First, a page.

The tribunal first addressed the jurisdictional objections, those being: (a) the "intra-EU" dispute objection; and (b) the taxation carve-out objection under Art. 21 of the ECT. The first objection rested on the contention that claimant as a Luxembourgian entity was not from an "Area" of "another Contracting Party" according to Art. 26(1) of the ECT, on the ground that investors of EU Member States are considered to be investors of the EU, in line with the views expressed by the European Commission in its amicus curiae brief of May 2, 2017 (¶¶ 449-450). The tribunal underscored that respondent failed to recognize the fact that the EU's membership to the ECT does not eliminate the EU Member States' individual standing as respondents under the ECT. It was unable to deduce any limitation from the wording of Art. 26(1) of the ECT (¶ 453). Similarly, it was unconvinced from respondent's argument that the ECT contained a disconnection clause barring EU Member States from applying the ECT inter se, as no such clause is explicitly contained (¶ 454). It took the view that the "primacy of EU law in intra-EU relations" argument found support neither in the text of the treaty, nor in the point of law that claimant submitted no claims based on EU law and that tribunal's jurisdiction was based exclusively on the explicit terms of the ECT, nor in the absence of clash between EU law and the ECT (¶¶ 456, 459-462). In addition, the tribunal found no reason to depart from the approach followed by ECT tribunals in other previous similar cases (Charanne, Isolux, RREEF and Eiser) that involved similar legal issues (¶ 464). Thus, it rejected the intra-EU objection (¶ 466). To the contrary, it accepted the objection under Art. 21 of the ECT. The disputed provisions were undoubtably relating to a tax of domestic law, whereas their enactment in good faith is the starting point. Therefore, claimant bears the burden of proving that the specific legislation was not enacted for the purpose of raising general revenue for the state, but for a different purpose. In the present case, the tribunal was unconvinced by the adduced evidence and noted that respondent actions fell short of the extreme actions that led other tribunals to accept mala fide grounds (¶¶ 517-525).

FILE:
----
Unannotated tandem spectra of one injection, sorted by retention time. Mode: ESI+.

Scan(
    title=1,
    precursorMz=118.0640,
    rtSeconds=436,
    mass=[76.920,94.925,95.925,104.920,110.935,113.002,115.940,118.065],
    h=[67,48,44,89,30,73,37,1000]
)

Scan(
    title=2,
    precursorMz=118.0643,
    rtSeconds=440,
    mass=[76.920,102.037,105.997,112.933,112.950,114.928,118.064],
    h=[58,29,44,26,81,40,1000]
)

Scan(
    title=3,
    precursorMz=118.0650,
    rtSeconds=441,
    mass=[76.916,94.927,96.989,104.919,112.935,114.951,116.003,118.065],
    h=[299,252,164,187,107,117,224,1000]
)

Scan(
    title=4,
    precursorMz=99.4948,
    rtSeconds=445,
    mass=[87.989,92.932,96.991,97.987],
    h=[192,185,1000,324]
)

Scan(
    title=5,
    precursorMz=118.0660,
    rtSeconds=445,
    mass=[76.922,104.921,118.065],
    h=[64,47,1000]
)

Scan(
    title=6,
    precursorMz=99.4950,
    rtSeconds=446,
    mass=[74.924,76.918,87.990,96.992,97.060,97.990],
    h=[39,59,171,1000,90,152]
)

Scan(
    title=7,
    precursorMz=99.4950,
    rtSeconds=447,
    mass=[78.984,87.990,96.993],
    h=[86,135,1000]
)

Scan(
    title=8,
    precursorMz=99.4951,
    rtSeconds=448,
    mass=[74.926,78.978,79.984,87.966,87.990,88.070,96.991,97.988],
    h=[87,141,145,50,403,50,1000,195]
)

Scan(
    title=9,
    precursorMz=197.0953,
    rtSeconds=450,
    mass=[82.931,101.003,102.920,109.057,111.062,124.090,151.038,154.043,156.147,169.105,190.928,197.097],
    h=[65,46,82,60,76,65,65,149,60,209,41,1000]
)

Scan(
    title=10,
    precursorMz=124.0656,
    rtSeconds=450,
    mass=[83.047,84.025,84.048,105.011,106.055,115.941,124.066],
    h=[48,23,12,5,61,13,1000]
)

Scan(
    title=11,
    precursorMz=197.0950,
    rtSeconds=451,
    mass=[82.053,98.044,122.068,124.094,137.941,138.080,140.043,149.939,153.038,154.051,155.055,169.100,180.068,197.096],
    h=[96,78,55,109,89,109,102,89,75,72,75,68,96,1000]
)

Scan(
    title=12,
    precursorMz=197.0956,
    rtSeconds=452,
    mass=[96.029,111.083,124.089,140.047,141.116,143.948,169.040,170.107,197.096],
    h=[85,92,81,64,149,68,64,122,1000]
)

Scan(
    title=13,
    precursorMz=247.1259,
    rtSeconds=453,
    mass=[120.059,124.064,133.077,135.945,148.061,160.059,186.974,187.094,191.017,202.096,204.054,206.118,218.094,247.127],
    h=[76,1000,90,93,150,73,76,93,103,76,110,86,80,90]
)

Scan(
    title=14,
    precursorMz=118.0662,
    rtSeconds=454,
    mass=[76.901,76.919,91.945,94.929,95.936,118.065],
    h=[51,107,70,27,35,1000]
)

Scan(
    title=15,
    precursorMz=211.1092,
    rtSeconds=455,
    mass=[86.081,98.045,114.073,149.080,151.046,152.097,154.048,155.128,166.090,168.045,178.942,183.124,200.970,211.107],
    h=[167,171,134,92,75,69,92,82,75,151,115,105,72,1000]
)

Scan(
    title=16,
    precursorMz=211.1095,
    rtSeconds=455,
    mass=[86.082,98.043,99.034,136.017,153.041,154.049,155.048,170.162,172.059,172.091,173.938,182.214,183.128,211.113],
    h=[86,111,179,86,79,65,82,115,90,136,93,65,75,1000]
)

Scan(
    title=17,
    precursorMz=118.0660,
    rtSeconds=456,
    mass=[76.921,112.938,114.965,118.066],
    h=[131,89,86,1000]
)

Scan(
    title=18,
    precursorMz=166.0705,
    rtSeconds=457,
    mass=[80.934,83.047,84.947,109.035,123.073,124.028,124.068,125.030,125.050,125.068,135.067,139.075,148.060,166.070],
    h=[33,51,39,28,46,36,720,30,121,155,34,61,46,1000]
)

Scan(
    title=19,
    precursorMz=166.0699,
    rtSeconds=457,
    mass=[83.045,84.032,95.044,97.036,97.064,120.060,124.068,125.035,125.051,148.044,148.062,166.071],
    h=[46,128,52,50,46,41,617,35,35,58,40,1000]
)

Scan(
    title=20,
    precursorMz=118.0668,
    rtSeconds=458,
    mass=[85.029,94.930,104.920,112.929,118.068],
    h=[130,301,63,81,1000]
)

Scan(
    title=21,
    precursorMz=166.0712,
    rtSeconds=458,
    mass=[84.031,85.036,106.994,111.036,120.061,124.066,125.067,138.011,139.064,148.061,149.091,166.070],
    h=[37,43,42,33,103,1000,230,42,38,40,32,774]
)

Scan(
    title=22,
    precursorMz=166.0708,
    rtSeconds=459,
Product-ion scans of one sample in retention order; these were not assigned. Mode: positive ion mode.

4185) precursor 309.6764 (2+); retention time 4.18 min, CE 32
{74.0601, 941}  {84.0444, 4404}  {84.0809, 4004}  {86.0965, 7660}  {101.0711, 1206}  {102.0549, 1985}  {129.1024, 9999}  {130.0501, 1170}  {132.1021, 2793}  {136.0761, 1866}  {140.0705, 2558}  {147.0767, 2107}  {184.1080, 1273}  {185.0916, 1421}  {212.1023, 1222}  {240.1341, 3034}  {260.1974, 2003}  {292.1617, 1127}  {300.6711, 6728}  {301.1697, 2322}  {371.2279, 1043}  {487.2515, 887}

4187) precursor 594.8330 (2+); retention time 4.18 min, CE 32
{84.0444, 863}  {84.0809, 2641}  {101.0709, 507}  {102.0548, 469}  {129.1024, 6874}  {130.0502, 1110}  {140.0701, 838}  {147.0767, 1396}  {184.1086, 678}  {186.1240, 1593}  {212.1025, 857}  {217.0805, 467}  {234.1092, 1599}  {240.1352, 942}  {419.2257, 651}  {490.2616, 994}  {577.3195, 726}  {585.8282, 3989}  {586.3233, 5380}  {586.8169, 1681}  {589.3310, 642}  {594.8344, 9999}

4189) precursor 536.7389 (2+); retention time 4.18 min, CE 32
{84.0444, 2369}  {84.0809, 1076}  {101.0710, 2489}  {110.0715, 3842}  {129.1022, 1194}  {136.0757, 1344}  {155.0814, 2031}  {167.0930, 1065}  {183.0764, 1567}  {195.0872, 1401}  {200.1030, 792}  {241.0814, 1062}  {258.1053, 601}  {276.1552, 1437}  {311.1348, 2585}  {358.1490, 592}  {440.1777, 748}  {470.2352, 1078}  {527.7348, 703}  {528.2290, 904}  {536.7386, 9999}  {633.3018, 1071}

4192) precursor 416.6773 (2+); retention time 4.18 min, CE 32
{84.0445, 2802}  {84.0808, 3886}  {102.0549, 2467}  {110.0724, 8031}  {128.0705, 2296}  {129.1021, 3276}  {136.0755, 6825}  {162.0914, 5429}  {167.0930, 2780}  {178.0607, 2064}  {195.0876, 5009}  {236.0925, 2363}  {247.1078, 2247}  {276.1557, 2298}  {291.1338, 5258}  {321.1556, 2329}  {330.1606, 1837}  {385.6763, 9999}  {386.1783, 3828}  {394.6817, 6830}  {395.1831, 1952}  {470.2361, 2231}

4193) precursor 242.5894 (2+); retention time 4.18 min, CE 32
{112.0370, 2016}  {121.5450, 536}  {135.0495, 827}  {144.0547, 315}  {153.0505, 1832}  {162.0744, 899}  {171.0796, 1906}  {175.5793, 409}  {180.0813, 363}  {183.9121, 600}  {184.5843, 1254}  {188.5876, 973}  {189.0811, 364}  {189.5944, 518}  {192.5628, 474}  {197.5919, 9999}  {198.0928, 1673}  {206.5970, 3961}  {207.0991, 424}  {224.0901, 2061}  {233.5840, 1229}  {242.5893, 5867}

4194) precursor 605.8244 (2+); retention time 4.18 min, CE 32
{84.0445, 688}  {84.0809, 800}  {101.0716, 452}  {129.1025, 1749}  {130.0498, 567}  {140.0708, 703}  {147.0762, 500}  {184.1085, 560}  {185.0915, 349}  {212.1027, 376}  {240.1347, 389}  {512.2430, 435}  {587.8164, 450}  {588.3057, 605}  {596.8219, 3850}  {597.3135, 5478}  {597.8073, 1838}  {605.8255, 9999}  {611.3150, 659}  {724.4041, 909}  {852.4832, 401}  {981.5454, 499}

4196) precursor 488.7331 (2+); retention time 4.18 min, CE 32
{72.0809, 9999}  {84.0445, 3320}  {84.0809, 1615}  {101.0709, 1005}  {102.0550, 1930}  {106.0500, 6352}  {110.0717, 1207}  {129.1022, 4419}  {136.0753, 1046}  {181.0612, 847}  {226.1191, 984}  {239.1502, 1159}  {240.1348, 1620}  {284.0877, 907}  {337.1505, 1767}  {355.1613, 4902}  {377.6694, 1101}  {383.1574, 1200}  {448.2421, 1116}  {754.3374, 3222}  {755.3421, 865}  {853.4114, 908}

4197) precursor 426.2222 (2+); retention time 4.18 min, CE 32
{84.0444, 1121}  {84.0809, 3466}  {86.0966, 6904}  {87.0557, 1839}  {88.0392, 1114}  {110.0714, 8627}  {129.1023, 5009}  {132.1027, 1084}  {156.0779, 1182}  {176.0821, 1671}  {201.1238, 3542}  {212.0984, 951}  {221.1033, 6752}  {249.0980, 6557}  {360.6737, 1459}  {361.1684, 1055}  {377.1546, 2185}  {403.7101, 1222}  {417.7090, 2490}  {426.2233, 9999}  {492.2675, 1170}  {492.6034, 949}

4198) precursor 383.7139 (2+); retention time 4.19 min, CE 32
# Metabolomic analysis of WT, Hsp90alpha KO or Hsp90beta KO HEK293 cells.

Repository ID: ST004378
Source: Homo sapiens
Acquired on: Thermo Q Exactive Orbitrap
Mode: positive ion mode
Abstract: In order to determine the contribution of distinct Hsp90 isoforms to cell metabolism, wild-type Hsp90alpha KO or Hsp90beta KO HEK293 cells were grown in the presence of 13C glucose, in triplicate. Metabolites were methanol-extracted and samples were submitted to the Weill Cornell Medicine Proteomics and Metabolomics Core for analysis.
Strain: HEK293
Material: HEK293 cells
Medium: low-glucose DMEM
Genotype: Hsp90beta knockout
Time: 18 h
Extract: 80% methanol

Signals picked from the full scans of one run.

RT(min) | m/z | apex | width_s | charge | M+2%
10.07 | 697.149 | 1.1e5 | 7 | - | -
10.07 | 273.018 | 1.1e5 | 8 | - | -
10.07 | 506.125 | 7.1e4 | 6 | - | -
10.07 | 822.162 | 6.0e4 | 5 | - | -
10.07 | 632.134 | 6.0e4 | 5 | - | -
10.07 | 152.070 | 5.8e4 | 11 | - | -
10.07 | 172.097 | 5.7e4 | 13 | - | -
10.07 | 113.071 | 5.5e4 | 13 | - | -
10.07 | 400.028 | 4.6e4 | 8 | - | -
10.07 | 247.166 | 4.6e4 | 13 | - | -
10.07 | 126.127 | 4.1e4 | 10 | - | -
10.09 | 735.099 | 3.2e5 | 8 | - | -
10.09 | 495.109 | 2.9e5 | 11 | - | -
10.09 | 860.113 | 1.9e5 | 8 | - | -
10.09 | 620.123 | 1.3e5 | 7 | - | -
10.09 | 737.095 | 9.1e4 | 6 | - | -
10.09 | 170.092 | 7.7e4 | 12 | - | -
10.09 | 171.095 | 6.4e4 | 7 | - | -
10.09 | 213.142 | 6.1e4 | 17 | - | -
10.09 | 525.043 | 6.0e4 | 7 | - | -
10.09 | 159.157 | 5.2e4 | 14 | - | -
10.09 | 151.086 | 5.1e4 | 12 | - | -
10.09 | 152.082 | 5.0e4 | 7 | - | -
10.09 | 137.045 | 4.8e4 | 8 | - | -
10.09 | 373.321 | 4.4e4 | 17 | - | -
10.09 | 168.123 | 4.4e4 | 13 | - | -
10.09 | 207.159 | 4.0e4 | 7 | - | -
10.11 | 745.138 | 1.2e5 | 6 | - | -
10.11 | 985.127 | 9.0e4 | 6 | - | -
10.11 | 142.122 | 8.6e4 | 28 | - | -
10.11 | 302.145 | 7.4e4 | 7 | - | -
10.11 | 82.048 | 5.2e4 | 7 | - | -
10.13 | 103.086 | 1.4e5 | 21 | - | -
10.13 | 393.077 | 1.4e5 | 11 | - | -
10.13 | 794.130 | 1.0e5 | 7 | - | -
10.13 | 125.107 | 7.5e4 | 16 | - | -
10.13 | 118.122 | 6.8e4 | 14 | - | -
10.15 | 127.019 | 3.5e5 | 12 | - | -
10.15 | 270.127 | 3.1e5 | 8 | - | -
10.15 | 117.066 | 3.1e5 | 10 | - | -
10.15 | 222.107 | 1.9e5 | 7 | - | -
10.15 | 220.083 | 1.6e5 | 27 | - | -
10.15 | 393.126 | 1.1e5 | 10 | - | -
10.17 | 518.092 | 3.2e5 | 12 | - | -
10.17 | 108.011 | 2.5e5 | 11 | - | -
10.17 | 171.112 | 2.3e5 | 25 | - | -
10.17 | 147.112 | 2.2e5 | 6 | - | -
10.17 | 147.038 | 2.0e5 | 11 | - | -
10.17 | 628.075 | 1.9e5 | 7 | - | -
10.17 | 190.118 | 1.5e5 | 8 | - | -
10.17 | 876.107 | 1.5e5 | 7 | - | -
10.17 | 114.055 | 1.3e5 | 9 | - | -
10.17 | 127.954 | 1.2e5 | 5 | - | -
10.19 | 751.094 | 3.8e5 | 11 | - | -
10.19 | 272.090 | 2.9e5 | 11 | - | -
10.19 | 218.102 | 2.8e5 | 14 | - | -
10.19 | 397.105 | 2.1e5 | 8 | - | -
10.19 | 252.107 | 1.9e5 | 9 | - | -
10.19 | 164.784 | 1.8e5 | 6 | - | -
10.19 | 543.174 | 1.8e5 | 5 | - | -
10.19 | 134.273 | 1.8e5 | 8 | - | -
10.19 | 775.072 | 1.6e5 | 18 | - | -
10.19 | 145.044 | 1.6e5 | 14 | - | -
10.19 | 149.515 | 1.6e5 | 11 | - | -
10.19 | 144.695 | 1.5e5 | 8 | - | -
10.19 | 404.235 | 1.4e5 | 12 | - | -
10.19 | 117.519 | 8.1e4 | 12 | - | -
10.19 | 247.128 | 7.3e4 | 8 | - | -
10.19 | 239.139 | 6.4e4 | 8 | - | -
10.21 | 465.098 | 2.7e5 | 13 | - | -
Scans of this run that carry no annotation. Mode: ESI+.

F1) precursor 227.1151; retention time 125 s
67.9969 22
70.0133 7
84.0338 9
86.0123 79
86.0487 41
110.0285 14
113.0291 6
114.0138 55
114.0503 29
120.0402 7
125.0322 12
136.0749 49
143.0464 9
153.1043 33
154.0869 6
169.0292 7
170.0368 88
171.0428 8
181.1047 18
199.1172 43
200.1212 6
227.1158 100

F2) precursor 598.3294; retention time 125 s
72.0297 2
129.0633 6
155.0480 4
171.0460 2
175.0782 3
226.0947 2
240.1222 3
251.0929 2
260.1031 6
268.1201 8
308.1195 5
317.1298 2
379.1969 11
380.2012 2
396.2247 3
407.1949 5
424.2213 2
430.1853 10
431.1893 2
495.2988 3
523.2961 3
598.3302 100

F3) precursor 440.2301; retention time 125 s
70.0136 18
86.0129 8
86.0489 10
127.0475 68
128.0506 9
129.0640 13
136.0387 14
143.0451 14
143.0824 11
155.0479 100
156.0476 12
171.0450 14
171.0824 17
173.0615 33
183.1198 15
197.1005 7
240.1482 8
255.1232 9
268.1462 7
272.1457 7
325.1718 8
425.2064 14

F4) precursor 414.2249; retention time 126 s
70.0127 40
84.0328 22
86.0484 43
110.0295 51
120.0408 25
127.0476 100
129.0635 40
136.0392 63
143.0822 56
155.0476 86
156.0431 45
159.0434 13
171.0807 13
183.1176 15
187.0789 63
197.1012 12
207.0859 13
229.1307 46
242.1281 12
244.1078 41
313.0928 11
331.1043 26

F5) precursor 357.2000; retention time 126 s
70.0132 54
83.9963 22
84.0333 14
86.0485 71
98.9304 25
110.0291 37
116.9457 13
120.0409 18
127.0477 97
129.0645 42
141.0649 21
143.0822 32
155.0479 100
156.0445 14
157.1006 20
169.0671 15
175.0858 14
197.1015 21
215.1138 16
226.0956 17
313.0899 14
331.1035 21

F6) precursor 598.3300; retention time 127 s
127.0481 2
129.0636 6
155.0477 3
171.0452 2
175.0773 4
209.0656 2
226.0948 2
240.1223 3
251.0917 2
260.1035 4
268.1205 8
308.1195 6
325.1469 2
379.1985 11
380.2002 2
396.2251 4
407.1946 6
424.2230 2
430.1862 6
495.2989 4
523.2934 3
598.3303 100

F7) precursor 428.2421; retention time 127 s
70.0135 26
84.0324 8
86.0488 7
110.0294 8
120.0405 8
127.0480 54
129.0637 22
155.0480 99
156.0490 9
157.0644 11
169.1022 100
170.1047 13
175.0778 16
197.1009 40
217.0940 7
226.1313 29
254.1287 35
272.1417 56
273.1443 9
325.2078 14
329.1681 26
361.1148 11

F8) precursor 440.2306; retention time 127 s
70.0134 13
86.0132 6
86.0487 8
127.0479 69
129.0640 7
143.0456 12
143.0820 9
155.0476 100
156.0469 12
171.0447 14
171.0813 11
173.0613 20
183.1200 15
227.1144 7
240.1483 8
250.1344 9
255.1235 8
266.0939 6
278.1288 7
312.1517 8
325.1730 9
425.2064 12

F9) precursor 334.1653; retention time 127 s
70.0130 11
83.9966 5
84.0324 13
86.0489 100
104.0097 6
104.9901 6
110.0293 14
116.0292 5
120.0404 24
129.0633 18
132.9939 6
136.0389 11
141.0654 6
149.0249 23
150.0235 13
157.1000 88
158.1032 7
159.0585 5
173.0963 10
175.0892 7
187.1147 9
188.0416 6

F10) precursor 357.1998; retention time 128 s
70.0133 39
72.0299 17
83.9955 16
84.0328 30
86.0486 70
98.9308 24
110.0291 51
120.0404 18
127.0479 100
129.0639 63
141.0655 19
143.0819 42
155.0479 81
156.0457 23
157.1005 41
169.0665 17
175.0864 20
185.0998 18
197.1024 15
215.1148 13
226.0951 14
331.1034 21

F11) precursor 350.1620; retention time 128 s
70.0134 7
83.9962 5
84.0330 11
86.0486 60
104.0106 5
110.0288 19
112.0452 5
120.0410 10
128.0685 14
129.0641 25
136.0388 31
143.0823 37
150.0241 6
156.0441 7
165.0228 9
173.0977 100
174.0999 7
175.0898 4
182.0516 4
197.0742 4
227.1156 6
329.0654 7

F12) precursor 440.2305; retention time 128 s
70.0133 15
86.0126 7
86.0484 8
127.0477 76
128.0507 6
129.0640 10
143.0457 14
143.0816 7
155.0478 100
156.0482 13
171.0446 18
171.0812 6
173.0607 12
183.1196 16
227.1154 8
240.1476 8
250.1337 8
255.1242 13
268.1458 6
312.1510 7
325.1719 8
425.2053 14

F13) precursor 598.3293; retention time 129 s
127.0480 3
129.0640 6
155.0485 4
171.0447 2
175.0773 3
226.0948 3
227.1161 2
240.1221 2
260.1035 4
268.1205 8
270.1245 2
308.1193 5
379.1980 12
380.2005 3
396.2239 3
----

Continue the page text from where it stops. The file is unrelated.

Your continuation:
Turning to the merits, the tribunal addressed the assertions of breach of the standards of fair and equitable treatment and expropriation. With reference to the first standard, it discussed the date of claimant's investment as this laid the foundation for the assessment of its legitimate expectations (¶ 531). The tribunal explained that while the fair and equitable treatment standard has an objective core, its application depends on expectations cultivated and fostered by local laws and regulations that were in place at the time of the investment (¶ 534). Here said timing was the time when investment was made, a determination usually perplexed by the consecutive stages of an investment. The tribunal took the view that the timing of investor's decision to invest set a backstop date for the evaluation of legitimate expectations, that being September 13, 2007, when investor acquired 100% of the photovoltaic plant Solarsaor (¶¶ 538-539). Then, the tribunal examined the question whether the stability and transparency obligation in the ECT is a standalone obligation, or was included in the fair and equitable treatment standard (¶ 642). In line with Isolux, Eiser and Plama, the tribunal took the view that the stability and transparency obligation is simply an illustration of the obligation to respect investor's legitimate expectations through the fair and equitable standard (¶ 646). Thereafter, the tribunal determined the outer limits of the fair and equitable treatment standard (¶ 647). The tribunal agreed with Electrabel and Micula in host state's assurances not always being indispensable, or in other words being both explicit and implicit, while taking the view that an expectation of the regulatory framework being stable can arise from state conduct or statements, or be strengthened thereby (¶¶ 648-651). In this case, the tribunal examined the specific issue of whether the statement or conduct objectively sufficed to create legitimate expectations in the recipient (¶ 652). In line with Micula, Eiser and AES Summit, the tribunal affirmed that regulatory regimes may evolve, still not outside the acceptable range of legislative and regulatory behavior. Should this threshold be reached, the fair and equitable treatment standard is breached (¶¶ 654-655). The tribunal further noted that assessing host state's measures allows for a balancing exercise, as described in Electrabel and Saluka, while underscoring the importance of the element of transparency, in line with Plama (¶¶ 657-659). Thereafter, it addressed the issue of whether claimant's expectations were legitimate and reasonable. The tribunal found that respondent made a number of assurances in the enacted legislation and in the prospectuses of the government. The specific government's statements aimed at incentivizing companies to heavily invest in the Spanish electricity sector, in the tribunal's view (¶¶ 666-669). Respondent's arguments regarding warning signs of the special regime not remaining intact over the course of the photovoltaic plant's lifetime were unconvincing, mostly because the majority of them were affected after the investment was made. The ones already in place prior to the investment were generally vague and insufficiently defined (¶¶ 671-673). Thus, the tribunal found claimant's initial expectations to having been legitimate both legitimate and reasonable (¶ 681). Consequently, the tribunal determined the issue of whether the legislative measures taken by respondent constituted a radical change reaching the threshold of amounting to a violation of the fair and equitable treatment standard under Art. 10(1) of the ECT (¶ 682). After setting out the relevant findings in Charanne, Isolux and Eiser (¶¶ 683-687), the tribunal assessed the particular statutory provisions against the fair and equitable treatment standard. It found that neither the measures enacted in 2010 nor the Royal Decree 2/2013 fell outside the acceptable range of legislative and regulatory behavior (¶¶ 688-689). However, the measures starting with Royal Decree Law 9/2013 examined according to said balancing exercise, and not in line with Eiser, were found to be radical and unexpected and entirely transforming and altering the legal and business environment under which the investment was decided and made. In fact, the tribunal found that the challenged measures of 2013 and 2014 had a significant damaging economic effect on claimant's investments (¶¶ 691-695). Consequently, the tribunal adjudicated that Royal Decree Law 9/2013, Law 24/2013, Royal Decree 413/2013 and Order 1045/2014 amounted to breach of respondent's obligation to accord to claimant fair and equitable treatment under Art. 10(1) of the ECT (¶ 697). The other claims put forward by claimant, those of full protection and security and impairment by unreasonable or discriminatory measures, were treated as a further illustration of the fair and equitable treatment standard and therefore not modifying the awarded compensation (¶ 714). Similarly, the umbrella clause was considered not to have any impact on the compensation, yet for the reason that no contract was made between claimant and respondent, and thus, this claim was dismissed (¶ 715). The expropriation claim was dismissed, as the assets were not expropriated or affected by measures having an effect equivalent to expropriation, notwithstanding the diminishing of their value due to said measures that were incompatible with the fair and equitable treatment obligation (¶¶ 762-763).